Graduation Year


Document Type




Degree Granting Department

Global Health

Major Professor

Dennis E. Kyle


Anopheles, Artemisinin, Atovaquone, Drug Resistance and Transmission Blocking, Malaria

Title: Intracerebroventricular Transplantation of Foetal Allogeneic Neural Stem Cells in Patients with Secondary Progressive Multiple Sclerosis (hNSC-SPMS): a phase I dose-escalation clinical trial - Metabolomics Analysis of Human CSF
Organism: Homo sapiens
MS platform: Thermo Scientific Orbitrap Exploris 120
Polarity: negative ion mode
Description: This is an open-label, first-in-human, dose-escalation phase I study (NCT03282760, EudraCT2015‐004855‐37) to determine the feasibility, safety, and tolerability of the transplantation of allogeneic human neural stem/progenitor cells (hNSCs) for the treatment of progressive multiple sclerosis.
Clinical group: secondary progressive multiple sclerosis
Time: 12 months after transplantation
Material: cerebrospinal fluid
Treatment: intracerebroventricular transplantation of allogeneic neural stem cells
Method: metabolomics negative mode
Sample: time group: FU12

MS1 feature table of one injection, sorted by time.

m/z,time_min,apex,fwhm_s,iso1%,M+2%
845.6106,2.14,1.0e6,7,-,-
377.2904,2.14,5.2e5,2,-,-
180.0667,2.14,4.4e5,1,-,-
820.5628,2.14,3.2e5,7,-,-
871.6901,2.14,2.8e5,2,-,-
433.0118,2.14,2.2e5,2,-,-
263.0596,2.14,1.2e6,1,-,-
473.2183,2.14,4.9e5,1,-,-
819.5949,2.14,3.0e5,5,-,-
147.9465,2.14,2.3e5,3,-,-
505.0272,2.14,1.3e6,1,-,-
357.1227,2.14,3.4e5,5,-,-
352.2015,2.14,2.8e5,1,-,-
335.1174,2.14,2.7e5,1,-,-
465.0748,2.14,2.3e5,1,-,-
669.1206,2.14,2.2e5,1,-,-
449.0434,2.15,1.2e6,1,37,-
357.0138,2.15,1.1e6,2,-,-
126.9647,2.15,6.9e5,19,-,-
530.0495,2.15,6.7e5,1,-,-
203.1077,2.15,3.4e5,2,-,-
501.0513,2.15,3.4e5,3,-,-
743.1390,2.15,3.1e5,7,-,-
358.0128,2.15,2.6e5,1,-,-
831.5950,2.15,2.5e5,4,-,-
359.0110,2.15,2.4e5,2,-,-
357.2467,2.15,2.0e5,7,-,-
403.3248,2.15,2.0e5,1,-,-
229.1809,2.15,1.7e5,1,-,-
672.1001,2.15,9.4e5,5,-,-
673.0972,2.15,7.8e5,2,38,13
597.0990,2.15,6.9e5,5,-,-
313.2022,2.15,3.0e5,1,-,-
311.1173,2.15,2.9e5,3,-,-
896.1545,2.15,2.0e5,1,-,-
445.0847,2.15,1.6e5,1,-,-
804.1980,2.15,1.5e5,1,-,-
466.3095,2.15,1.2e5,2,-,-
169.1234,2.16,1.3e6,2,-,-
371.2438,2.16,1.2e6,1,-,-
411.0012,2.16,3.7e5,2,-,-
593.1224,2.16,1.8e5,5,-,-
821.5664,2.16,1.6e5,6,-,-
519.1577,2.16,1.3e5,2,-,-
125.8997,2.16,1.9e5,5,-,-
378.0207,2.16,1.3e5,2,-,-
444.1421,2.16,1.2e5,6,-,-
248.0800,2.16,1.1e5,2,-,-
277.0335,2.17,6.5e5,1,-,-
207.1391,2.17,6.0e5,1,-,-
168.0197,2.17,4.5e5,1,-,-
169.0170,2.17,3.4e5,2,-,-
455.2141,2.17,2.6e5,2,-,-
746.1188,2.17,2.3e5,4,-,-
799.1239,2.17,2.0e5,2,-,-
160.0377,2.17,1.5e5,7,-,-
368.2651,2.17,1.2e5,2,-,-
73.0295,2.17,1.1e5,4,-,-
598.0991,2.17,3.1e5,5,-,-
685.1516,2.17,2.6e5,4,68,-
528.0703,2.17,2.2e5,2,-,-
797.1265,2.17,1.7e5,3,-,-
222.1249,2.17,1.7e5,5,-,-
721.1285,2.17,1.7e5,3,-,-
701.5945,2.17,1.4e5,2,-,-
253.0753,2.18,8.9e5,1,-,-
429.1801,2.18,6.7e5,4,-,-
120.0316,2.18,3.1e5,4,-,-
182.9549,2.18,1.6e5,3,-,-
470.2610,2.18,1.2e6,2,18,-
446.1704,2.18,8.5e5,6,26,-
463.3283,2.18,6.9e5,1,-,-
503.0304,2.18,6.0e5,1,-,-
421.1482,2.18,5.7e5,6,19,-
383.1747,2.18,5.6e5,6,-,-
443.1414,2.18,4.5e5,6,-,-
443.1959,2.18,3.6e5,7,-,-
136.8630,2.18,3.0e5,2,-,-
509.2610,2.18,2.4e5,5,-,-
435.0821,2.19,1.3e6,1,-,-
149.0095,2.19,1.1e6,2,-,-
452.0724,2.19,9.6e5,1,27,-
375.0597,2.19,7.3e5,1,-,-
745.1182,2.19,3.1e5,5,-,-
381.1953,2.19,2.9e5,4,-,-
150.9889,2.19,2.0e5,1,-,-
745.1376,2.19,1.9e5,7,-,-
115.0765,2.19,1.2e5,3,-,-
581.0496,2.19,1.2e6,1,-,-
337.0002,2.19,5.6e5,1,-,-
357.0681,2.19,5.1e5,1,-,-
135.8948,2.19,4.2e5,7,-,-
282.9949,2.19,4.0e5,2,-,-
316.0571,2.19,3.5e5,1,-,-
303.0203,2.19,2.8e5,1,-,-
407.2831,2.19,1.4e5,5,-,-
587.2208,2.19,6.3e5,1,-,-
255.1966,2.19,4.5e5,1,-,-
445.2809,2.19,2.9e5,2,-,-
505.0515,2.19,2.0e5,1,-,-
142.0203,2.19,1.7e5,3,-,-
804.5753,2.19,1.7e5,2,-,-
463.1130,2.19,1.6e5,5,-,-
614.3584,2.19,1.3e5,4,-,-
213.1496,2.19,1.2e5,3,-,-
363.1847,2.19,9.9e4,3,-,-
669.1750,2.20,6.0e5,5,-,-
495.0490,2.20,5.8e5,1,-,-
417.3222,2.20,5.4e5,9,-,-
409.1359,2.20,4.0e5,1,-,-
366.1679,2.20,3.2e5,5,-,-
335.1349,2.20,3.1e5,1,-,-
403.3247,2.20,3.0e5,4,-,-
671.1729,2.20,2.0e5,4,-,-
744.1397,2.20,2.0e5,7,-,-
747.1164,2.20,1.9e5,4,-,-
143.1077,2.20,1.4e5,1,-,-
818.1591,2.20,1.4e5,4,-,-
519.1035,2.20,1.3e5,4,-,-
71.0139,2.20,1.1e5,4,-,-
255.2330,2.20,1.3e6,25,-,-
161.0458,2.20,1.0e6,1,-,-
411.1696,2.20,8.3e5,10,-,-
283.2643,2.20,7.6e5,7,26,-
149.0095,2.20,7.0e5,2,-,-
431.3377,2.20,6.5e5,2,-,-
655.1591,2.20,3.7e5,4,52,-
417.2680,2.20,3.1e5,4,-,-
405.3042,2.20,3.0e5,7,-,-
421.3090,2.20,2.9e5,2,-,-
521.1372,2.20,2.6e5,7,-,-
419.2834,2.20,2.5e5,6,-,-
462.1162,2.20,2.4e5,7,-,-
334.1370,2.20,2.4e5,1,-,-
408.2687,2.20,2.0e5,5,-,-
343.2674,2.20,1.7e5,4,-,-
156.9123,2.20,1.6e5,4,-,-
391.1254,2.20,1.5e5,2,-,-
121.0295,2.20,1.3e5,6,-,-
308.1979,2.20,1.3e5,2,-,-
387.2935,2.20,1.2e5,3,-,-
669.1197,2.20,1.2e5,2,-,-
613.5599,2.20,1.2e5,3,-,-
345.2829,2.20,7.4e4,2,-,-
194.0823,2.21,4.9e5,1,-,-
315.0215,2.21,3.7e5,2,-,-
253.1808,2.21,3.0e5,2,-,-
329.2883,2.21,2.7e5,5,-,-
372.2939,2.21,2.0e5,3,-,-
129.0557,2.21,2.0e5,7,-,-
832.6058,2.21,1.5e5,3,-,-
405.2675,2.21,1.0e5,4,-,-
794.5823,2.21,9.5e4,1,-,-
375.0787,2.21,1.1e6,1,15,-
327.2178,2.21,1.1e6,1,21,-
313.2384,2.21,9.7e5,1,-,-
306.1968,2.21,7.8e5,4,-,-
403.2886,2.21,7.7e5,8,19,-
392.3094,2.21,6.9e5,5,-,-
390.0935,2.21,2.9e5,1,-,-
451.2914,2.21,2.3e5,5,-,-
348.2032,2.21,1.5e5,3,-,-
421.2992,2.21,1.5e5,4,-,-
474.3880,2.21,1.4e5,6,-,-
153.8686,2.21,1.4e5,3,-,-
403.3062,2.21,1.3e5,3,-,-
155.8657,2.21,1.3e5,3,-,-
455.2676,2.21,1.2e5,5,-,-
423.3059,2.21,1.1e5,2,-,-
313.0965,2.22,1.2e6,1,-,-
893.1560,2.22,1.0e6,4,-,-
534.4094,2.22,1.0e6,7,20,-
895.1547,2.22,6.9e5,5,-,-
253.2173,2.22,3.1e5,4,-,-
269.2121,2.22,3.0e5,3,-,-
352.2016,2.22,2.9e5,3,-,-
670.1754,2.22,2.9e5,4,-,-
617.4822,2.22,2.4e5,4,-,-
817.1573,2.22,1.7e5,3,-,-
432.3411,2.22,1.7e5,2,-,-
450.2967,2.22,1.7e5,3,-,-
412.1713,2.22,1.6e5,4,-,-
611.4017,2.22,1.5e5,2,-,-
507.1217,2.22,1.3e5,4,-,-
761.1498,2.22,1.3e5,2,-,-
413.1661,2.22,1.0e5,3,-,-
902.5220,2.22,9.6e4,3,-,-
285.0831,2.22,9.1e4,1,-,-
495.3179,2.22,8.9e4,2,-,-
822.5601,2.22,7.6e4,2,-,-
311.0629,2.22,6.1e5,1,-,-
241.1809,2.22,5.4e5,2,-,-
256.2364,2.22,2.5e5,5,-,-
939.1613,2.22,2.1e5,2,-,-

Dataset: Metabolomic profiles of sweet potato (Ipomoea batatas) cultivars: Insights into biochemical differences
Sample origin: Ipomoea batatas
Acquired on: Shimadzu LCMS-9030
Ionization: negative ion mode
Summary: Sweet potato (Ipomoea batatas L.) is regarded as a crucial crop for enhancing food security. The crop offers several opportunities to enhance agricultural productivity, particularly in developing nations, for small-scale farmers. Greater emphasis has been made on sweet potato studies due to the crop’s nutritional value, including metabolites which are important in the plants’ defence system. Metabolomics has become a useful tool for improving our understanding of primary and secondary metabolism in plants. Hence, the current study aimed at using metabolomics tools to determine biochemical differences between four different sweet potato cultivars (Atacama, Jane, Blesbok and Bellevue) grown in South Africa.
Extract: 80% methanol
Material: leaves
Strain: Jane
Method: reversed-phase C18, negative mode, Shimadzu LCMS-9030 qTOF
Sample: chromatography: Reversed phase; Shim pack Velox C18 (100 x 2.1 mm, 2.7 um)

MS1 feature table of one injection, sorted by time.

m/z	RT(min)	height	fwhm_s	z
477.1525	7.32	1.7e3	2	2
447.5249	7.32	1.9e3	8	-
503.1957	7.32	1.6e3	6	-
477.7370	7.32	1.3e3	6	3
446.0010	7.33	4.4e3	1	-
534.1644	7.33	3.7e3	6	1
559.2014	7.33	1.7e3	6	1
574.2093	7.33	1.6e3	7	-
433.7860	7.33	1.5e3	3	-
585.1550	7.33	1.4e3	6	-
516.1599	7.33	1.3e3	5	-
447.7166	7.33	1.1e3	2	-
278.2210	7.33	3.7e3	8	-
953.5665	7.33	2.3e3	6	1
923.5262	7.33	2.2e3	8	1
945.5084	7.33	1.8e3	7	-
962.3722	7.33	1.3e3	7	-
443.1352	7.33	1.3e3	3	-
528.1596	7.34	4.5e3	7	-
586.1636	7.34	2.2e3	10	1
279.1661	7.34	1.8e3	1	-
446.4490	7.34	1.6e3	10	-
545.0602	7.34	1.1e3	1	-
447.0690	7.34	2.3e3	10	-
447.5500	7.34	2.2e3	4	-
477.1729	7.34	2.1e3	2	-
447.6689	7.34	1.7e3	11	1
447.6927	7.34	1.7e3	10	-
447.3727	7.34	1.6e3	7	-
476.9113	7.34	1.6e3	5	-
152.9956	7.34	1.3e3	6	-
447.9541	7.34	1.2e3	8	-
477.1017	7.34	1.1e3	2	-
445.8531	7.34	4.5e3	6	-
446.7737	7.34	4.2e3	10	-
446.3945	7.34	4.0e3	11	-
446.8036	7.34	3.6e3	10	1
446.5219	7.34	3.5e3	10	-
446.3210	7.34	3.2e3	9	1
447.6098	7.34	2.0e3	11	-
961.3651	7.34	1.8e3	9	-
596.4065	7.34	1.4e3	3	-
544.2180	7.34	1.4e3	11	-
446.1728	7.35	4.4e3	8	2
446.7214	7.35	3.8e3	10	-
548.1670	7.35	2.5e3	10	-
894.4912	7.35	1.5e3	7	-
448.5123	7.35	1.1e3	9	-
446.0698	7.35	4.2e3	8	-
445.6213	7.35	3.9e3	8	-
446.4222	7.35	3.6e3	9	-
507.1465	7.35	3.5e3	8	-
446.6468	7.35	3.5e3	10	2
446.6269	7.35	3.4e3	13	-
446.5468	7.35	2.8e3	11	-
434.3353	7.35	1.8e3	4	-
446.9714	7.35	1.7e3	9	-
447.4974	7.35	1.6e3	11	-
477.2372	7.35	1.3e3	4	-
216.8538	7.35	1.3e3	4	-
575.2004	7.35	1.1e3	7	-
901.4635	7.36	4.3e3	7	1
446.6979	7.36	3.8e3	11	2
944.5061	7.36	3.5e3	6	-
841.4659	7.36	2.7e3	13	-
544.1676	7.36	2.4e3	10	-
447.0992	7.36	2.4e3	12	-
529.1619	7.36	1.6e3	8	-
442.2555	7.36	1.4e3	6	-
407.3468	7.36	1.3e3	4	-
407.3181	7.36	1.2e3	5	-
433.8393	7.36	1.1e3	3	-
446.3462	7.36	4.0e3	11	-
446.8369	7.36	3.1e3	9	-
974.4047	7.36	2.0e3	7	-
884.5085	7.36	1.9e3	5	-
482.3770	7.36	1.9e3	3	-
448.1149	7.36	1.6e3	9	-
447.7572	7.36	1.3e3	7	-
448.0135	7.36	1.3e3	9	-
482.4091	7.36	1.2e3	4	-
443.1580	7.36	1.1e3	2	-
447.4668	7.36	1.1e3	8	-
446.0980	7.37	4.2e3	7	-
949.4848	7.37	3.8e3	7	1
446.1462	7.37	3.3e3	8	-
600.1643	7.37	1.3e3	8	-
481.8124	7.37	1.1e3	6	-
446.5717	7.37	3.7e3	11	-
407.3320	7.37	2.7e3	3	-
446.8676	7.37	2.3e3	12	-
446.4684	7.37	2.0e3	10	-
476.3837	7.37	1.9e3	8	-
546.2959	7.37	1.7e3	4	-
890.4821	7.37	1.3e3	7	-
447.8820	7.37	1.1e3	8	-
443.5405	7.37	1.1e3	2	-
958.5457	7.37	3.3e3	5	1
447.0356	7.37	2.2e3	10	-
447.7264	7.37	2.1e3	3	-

In order to reduce malaria prevalence worldwide, a better understanding of parasite transmission and the effect of drug resistance is needed. The effect of drug resistance on malaria transmission has been examined for some drugs, but not for mitochondrial inhibitors such as atovaquone and the current basis of malaria therapy, artemisinin. Therefore, the goal of this study was to produce gametocytes, the life cycle stage that transmits from mosquito to human, in several different drug resistant patient isolates as well as to determine the effect of drug resistance on gametocyte development and transmission. Previous studies have shown that the mutation that confers resistance to atovaquone, a common antimalarial, occurs de novo after treatment and transmission of this resistance is not seen in the field. Therefore, to determine whether or not the resistance mutation can be transmitted, mosquito-feeding experiments were conducted using atovaquone resistant parasites and resulting oocyst DNA was analyzed. In addition to these atovaquone studies, artemisinin resistant gametocytes were also grown in vitro and drug pressure was added to determine if resistance mechanisms affect gametocyte development. This study is the first examine gametocyte development in these resistant strains and the first to report that transmission of the atovaquone resistant mutation may be possible. However, data is currently inconclusive on the effect of artemisinin resistance on gametocyte development.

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